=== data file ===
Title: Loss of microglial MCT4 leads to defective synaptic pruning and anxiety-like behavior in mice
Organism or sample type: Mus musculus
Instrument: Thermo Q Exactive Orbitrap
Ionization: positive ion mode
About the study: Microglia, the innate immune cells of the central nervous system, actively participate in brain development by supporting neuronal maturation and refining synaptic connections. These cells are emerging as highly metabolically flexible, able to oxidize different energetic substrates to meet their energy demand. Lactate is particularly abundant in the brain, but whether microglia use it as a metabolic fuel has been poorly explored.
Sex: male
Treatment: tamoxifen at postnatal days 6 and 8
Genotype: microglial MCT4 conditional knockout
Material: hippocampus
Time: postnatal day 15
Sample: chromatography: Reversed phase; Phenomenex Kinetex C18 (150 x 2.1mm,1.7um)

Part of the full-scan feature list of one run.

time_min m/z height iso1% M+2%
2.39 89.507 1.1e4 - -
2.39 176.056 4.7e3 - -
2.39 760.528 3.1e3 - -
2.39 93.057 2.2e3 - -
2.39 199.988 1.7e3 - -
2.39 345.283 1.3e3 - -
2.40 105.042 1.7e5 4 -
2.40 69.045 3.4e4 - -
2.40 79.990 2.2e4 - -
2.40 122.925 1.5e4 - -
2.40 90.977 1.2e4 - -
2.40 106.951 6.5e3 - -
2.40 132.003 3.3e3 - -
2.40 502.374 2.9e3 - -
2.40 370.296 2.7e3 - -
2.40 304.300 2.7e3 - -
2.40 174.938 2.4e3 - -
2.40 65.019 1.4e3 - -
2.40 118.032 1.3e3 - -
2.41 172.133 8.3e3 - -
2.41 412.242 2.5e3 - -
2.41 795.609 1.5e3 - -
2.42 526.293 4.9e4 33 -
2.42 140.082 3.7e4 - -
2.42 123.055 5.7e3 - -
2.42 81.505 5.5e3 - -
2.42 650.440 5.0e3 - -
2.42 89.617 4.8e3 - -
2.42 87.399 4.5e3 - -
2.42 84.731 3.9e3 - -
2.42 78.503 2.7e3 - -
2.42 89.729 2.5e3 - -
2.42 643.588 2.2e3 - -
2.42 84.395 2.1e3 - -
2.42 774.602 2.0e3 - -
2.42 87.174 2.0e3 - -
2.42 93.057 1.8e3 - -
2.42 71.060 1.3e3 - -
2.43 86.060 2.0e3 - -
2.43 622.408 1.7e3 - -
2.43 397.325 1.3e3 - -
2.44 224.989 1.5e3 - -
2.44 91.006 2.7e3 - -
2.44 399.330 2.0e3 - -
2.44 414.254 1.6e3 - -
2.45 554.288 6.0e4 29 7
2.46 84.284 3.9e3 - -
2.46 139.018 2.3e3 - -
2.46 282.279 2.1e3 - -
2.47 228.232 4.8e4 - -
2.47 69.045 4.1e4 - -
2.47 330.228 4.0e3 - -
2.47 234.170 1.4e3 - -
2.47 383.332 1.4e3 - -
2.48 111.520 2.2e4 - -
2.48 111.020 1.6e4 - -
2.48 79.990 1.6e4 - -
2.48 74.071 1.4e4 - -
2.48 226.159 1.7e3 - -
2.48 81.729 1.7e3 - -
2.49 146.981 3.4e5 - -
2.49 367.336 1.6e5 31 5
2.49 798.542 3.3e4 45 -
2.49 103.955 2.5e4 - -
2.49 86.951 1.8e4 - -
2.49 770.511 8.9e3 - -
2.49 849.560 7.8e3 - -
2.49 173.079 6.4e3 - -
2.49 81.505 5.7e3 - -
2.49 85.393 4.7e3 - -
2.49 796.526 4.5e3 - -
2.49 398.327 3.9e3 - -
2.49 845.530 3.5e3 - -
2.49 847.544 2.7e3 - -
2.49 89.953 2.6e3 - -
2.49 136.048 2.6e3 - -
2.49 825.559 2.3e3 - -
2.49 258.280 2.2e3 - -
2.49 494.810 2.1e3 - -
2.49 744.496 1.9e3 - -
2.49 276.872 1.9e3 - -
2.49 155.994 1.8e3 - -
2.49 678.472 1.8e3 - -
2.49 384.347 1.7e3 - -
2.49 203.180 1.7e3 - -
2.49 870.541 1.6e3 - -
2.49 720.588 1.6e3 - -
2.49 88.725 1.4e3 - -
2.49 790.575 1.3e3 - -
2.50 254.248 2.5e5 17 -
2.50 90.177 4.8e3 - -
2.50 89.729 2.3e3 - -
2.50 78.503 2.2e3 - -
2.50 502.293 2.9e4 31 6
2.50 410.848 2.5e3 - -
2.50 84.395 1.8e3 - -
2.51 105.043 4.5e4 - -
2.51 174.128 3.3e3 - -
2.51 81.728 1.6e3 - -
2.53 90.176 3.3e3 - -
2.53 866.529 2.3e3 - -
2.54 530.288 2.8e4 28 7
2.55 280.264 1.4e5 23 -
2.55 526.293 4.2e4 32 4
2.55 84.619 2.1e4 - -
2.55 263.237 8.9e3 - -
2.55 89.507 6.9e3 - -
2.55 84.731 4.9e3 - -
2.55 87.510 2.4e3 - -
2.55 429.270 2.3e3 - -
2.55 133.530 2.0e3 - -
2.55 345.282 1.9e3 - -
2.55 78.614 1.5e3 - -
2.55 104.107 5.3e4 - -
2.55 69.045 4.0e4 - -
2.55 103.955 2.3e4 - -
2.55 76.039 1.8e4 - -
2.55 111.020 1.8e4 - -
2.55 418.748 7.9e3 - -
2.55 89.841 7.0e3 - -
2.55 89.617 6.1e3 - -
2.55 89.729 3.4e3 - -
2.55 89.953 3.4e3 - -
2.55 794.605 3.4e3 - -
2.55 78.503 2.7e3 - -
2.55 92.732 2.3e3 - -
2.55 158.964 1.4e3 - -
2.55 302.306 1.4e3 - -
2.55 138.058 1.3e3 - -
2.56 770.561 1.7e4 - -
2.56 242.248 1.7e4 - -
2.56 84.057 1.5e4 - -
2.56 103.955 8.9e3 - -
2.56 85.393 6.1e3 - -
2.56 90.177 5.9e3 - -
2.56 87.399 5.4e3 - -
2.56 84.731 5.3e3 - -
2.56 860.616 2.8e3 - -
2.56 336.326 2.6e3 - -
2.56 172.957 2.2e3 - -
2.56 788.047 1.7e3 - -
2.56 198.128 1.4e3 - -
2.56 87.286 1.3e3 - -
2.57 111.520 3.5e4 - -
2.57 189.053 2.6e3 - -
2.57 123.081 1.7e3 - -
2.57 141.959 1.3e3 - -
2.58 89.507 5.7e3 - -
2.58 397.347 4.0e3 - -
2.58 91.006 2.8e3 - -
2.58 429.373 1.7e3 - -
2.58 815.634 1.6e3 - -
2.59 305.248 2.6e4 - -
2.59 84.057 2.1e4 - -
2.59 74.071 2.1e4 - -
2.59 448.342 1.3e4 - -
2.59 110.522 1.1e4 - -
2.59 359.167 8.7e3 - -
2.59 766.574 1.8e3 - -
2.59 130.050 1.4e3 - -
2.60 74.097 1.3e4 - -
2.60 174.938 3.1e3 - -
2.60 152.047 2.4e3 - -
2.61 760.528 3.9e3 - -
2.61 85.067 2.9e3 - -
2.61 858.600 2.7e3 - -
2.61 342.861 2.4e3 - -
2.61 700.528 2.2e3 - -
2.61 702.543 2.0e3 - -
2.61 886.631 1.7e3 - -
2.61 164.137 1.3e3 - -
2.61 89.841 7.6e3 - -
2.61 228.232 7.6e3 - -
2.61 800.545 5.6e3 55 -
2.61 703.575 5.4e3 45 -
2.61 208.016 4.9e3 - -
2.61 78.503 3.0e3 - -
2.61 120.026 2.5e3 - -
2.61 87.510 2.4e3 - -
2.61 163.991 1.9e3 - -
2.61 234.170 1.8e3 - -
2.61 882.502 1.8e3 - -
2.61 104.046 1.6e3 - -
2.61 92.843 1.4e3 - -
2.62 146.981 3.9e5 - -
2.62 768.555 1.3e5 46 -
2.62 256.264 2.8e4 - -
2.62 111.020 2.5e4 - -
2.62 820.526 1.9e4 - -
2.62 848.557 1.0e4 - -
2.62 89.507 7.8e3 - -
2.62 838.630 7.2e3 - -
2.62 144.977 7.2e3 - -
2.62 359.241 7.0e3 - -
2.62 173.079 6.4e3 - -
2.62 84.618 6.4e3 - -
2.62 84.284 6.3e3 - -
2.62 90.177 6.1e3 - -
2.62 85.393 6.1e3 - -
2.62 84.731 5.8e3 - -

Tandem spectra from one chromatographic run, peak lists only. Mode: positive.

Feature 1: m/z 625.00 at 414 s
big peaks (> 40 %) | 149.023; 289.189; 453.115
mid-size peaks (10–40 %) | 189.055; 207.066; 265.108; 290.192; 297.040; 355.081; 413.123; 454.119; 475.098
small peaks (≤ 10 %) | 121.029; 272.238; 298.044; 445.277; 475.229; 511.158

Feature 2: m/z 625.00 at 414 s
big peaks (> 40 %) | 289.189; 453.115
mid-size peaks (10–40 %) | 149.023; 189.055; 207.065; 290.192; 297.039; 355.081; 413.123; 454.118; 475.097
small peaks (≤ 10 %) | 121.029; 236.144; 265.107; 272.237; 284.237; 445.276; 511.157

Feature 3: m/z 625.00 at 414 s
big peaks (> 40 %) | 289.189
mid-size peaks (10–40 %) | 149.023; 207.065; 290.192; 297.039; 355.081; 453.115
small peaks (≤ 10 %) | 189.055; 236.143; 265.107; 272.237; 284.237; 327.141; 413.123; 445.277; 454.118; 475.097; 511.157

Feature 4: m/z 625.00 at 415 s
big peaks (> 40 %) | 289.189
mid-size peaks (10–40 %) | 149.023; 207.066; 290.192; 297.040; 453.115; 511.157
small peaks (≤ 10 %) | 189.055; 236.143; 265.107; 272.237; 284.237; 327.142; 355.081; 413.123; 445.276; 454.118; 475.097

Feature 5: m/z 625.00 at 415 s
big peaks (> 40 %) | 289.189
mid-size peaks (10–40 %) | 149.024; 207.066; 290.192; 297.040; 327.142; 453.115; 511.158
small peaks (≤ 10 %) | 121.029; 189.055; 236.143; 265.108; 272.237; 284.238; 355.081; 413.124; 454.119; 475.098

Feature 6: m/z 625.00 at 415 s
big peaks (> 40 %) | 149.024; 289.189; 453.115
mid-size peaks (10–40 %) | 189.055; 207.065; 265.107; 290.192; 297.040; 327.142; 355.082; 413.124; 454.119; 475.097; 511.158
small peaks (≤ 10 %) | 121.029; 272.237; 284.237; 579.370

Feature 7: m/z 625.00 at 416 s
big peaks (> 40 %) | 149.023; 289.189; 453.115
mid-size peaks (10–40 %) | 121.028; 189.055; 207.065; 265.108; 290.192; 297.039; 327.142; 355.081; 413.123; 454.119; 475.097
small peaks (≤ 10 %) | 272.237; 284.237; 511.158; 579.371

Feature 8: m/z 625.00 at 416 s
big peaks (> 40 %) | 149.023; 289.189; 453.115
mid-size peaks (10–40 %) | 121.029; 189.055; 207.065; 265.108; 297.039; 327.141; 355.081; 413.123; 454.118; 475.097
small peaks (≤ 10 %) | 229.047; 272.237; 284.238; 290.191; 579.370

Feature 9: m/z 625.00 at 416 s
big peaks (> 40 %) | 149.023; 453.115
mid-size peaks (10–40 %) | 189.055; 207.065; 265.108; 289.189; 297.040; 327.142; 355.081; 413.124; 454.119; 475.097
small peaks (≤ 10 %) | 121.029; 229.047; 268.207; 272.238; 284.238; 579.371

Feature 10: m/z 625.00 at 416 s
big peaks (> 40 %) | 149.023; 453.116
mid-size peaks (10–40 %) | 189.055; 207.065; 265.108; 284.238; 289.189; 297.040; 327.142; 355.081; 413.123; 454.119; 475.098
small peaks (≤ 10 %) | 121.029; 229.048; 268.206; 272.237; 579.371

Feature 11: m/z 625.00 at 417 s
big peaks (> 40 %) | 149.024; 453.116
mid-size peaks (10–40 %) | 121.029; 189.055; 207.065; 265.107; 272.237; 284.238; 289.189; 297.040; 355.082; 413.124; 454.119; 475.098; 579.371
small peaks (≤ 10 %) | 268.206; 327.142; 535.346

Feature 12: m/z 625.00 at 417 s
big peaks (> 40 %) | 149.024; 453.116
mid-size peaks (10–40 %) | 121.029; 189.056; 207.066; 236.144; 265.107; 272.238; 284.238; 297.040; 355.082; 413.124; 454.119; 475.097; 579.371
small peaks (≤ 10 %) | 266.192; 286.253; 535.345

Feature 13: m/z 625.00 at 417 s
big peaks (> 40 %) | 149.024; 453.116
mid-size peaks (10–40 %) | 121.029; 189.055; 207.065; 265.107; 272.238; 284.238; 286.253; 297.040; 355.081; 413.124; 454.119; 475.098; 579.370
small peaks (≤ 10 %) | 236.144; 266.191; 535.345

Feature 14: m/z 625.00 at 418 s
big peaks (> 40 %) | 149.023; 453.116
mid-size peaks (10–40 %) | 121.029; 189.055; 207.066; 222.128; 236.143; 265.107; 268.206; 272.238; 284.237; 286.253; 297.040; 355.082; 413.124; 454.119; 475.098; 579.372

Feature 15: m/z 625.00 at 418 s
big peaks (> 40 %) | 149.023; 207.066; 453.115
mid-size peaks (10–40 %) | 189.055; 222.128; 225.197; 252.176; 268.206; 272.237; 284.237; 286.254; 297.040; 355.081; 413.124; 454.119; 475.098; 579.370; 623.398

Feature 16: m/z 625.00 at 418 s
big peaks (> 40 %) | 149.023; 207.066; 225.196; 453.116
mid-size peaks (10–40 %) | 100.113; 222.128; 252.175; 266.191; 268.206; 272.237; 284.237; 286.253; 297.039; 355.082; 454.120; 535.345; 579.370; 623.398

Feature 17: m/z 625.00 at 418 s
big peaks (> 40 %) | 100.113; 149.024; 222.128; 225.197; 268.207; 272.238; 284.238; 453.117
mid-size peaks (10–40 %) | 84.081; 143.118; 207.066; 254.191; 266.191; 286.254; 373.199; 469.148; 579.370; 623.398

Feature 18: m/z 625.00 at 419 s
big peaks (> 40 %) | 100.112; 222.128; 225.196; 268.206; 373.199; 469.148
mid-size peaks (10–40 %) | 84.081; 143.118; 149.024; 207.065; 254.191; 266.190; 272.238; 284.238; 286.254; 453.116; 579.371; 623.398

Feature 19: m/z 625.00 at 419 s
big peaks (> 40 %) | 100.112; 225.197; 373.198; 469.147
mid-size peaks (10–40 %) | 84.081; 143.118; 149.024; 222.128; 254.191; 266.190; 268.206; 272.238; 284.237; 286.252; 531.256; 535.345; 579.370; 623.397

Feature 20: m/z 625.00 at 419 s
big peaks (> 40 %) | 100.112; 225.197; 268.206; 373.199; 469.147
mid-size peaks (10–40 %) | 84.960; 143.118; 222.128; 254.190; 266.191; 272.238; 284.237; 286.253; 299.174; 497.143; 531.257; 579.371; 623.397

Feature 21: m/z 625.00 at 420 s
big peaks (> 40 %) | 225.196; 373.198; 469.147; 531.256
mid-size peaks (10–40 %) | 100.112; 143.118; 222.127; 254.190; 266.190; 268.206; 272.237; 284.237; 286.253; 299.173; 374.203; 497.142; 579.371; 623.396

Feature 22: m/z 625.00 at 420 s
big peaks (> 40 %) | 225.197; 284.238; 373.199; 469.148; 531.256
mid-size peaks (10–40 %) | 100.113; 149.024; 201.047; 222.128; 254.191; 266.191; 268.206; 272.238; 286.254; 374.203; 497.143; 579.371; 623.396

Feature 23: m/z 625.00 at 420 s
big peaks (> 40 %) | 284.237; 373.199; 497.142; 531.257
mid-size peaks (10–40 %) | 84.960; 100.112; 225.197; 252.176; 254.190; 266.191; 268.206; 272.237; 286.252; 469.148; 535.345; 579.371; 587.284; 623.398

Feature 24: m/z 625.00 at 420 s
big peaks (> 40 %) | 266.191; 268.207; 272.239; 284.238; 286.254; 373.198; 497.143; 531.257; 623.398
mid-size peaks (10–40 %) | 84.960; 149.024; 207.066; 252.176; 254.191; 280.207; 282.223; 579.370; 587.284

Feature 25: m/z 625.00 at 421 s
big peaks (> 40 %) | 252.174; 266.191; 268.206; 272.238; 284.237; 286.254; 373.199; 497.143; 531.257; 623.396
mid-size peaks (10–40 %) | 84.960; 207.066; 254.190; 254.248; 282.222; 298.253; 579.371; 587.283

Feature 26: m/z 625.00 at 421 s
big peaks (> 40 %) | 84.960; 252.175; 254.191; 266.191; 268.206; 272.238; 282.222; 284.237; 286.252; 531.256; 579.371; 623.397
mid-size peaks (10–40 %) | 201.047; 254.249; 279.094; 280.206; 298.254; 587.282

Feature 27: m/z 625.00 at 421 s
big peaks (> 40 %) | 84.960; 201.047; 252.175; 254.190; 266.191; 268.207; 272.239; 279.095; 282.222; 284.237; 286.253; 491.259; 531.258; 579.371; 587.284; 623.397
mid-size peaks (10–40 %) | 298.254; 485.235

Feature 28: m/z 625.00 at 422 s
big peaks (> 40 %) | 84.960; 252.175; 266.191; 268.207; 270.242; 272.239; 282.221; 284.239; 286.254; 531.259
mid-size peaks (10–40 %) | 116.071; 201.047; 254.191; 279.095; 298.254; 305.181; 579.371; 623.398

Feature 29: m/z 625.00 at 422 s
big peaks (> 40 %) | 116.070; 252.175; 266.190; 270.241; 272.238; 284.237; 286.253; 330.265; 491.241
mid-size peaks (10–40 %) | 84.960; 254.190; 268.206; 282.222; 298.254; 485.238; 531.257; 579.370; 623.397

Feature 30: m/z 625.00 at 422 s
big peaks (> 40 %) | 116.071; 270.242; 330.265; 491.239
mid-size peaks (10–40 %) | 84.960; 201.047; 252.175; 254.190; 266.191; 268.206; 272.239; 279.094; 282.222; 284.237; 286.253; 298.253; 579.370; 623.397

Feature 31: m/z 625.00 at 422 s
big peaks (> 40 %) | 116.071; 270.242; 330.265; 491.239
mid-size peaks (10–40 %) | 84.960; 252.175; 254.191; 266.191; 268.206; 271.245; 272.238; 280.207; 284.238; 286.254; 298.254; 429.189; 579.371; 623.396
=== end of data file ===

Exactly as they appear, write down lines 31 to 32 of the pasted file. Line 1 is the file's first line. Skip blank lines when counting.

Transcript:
2.40 65.019 1.4e3 - -
2.40 118.032 1.3e3 - -